China’s Alibaba kicks off restructuring with plan to list logistics arm in Hong Kong

By Brenda Goh and Kane Wu

SHANGHAI/HONG KONG (Reuters) -Alibaba Group on Tuesday kicked off its restructuring with a plan to list its logistics arm Cainiao in Hong Kong that would make the unit the first to be separated since the Chinese e-commerce giant announced its break-up six months ago.

Alibaba said on Tuesday it had submitted an application to spin off Cainiao Smart Logistics Network to the Hong Kong stock exchange, but that financial terms such as the size of the offering had not been finalised.

However, Alibaba, which holds a 69.54% stake in Cainiao, will continue to hold more than 50% of shares in Cainiao and it will remain a subsidiary of the company after the spin-off, Alibaba added.

Reuters reported in May that Cainiao aimed to raise between $1 billion and $2 billion. Since Alibaba co-founded Cainiao in 2013 with partners, including conglomerate Fosun Group and some logistics firms, the unit has become a major logistics provider in its own right in China, serving third-party customers as well as Alibaba.

Cainiao said in its prospectus that Alibaba contributed to about 30% of its total revenue in its financial reporting years between 2021-2023 and the three months to the end of June. In turn, revenue from Cainiao accounted for about 10% of Alibaba’s revenue in the latest quarter.

Dealmakers have said that they hope Cainiao’s IPO, expected to be followed by market debuts from other Alibaba units in the near-term, will revive sluggish fundraising activities in Hong Kong.

Cainiao will need to file with the China Securities Regulatory Commission within three working days of its Hong Kong IPO filing and receive the regulator’s greenlight before going ahead with the offering.

Cainiao has appointed Citigroup, Citic Securities <600030.SS and JPMorgan to be the joint sponsors of its IPO.

Cainiao has raised a total of 31 billion yuan ($4.24 billion) in three funding rounds since it was formed in 2015 and its other investors include Primavera Capital, Singaporean sovereign wealth GIC and Temasek as well as Malaysia’s Kazanah Nasional, the filing showed.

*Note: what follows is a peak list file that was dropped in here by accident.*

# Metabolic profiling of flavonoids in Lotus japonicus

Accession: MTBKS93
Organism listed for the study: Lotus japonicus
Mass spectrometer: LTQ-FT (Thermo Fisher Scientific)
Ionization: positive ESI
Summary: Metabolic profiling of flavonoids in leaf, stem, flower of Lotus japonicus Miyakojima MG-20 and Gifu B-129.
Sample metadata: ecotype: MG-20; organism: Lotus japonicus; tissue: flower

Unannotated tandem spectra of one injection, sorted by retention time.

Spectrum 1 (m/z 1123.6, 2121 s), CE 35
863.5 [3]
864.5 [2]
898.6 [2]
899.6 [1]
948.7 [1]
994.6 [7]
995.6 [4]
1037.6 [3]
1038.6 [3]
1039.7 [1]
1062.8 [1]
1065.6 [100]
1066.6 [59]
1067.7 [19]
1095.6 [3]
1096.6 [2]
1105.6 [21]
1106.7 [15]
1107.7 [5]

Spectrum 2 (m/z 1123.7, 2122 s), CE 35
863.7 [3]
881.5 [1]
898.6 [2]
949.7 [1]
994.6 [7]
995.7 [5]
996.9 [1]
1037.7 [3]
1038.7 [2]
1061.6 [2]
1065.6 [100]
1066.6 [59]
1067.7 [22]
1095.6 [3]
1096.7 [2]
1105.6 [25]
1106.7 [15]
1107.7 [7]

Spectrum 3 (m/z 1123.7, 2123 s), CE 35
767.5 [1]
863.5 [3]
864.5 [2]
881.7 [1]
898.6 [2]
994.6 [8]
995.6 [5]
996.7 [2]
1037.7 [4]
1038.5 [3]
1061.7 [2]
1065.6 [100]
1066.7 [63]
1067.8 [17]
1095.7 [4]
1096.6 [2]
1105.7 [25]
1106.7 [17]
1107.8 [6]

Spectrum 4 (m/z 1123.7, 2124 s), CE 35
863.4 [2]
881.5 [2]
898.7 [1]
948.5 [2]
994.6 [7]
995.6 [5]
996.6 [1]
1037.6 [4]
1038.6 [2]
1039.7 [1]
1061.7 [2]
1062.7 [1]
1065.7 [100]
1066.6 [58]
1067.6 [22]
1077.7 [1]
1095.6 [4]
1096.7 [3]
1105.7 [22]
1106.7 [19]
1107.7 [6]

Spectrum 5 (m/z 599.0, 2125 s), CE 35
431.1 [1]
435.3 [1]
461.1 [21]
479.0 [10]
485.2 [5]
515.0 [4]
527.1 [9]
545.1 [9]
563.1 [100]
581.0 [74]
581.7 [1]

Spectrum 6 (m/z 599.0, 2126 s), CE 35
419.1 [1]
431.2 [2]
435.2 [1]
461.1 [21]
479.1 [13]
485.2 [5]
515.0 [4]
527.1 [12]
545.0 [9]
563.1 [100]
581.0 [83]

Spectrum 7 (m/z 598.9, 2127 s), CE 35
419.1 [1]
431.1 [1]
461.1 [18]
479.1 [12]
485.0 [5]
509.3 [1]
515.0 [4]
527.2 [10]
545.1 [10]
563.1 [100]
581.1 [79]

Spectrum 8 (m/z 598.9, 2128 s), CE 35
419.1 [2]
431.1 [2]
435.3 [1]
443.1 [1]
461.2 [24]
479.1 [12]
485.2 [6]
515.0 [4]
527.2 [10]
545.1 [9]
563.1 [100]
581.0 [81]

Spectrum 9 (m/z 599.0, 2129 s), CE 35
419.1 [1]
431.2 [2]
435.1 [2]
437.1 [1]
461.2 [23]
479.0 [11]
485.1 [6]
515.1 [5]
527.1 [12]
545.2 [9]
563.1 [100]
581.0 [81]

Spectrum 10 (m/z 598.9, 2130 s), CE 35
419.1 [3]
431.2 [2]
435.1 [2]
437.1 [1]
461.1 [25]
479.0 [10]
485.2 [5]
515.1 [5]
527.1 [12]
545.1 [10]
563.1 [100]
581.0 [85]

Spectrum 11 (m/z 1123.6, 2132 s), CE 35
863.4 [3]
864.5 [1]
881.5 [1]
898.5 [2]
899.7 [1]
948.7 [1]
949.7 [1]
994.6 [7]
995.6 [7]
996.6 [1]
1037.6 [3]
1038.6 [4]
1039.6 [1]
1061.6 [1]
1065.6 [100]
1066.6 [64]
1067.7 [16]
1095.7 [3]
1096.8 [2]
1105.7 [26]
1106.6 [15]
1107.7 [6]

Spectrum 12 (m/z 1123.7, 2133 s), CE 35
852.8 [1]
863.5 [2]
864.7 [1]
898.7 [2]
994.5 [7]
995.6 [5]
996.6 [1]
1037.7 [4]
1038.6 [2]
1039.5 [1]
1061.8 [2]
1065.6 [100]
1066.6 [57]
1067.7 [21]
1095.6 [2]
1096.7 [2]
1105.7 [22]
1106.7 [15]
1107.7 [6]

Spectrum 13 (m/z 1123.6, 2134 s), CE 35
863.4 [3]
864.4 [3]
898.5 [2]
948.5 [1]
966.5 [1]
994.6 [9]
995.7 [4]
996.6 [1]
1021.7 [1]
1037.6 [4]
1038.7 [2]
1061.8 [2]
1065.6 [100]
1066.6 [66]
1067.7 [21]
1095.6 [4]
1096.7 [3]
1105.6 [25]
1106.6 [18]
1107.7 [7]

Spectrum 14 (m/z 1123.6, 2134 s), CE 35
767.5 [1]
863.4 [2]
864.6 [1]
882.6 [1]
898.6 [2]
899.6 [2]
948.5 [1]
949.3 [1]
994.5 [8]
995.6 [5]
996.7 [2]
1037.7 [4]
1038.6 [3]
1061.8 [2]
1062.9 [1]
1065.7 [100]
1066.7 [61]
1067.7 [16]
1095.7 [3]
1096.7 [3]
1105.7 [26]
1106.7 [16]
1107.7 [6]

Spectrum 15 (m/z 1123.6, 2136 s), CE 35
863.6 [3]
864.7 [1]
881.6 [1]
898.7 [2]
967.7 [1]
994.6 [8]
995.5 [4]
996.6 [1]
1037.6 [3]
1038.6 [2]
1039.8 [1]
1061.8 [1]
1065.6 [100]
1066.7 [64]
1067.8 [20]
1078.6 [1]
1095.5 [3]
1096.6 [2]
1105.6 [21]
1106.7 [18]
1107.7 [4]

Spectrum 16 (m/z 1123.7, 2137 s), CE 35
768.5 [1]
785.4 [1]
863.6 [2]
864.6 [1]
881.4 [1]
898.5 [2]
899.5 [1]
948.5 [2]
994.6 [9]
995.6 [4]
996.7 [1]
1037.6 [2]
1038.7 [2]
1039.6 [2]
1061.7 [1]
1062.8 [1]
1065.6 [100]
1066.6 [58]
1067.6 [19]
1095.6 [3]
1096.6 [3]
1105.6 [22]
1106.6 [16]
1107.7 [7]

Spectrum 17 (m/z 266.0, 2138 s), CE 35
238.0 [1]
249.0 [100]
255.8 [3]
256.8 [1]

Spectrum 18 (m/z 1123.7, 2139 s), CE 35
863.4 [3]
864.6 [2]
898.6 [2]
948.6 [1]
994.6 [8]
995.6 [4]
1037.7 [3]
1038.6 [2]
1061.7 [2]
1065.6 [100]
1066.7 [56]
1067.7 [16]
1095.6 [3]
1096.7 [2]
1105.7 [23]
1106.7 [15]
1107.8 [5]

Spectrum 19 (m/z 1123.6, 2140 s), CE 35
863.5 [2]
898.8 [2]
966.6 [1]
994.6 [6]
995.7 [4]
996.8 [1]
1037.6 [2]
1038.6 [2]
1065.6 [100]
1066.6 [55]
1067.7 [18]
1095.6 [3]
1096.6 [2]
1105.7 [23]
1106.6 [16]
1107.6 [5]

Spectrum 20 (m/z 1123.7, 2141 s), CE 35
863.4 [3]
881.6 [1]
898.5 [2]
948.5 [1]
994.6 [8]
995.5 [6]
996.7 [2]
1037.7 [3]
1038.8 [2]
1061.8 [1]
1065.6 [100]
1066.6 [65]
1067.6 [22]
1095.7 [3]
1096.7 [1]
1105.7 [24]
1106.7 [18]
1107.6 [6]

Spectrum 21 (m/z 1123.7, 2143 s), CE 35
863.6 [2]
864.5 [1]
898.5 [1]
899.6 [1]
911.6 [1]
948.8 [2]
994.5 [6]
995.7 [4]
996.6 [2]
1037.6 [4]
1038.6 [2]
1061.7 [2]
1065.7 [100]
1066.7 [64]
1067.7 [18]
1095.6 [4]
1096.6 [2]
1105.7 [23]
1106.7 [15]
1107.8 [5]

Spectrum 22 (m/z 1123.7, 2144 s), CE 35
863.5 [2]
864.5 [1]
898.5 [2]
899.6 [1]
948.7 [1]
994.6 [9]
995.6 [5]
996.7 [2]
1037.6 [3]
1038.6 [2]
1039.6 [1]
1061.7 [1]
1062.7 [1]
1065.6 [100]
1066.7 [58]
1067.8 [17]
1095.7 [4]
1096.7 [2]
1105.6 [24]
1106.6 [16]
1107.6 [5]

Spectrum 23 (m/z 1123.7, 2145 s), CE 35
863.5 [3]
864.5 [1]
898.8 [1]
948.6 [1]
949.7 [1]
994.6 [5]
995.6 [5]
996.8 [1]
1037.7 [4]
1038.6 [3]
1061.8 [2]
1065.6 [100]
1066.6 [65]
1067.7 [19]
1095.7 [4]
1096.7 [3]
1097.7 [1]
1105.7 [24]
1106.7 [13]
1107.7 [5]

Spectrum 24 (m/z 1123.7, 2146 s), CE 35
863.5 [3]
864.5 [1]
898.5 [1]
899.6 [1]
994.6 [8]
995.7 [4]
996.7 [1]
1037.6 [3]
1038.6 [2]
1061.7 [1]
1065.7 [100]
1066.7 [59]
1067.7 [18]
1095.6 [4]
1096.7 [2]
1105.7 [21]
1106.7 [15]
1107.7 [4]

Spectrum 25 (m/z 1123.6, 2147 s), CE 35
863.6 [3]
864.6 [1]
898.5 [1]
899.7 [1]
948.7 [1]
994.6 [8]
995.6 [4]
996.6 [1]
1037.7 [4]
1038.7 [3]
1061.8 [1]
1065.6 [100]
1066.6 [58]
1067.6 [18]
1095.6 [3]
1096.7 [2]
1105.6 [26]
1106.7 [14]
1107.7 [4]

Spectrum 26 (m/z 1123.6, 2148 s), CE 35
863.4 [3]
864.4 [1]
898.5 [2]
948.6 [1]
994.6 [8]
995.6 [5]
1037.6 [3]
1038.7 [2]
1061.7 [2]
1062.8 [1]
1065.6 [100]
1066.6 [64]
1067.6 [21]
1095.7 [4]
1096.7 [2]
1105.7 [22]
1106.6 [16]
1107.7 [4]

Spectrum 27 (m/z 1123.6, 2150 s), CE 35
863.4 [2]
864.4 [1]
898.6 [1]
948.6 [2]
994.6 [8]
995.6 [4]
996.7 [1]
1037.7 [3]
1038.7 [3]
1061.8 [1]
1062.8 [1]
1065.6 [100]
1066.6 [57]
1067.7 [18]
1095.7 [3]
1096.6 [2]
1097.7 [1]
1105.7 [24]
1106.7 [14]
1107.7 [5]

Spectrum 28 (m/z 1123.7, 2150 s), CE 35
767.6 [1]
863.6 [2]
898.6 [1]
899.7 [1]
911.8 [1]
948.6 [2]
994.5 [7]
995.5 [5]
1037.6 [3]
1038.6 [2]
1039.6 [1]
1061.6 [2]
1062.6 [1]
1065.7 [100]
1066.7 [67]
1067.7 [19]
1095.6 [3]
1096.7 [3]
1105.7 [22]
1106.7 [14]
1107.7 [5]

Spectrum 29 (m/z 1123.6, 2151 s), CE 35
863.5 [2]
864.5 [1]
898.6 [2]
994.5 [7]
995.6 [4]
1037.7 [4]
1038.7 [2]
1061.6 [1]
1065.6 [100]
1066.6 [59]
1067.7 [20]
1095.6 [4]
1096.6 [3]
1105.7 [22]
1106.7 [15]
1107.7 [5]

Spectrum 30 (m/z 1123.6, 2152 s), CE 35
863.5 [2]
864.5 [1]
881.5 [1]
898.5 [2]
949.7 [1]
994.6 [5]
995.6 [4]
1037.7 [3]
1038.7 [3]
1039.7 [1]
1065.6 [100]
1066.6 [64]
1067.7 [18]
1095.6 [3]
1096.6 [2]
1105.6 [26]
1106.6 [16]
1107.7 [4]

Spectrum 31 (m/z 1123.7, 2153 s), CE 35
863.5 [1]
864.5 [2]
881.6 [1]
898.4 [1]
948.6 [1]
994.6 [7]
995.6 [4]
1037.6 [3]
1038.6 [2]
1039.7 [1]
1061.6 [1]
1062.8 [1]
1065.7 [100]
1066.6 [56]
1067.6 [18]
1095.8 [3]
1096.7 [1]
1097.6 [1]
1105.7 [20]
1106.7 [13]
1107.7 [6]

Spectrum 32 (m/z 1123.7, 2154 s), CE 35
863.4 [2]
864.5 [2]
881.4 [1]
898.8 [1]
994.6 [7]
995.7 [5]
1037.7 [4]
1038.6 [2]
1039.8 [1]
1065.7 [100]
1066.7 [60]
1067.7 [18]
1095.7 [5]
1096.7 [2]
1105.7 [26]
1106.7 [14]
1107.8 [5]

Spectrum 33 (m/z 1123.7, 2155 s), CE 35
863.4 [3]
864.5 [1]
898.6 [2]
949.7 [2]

U.S.-listed shares of Alibaba were down 1% at $86.35 by 1314 GMT following Tuesday’s announcement.


Alibaba in late March announced its biggest restructuring in its 24-year history. It will adopt a holding company management model and split its business into six units, most of which will explore capital increases or market debuts to fund growth.

The revamp was announced a day after Alibaba founder Jack Ma returned home from a year-long stay abroad, and it dovetailed with Beijing’s efforts to spur growth in the private sector after two years of crackdown.

In the months since, the company has approved a process to start external financing for its international commerce arm and was also looking to list its cloud unit.

The cloud unit, however, was hit earlier this month by the sudden departure of Daniel Zhang, who had initially left his roles as CEO and chairman of the group to concentrate his focus on the cloud business.

There has been less than $3 billion worth of IPOs in Hong Kong in the first nine months of 2023, according to London Stock Exchange Group data, compared to $4 billion at the same time last year.

Higher global interest rates and tough new rules put in place by Chinese authorities on their companies wanting to list on overseas exchanges has been blamed by analysts for the persistently weak IPO market in Hong Kong.

($1 = 7.3085 Chinese yuan renminbi)

(Reporting by Brenda Goh in Shanghai and Kane Wu in Hong Kong; Additional reporting by Josh Ye and Scott Murdoch in Hong Kong, Sinead Carew in New York and Ayushman Ojha; Editing by Varun H K and Barbara Lewis)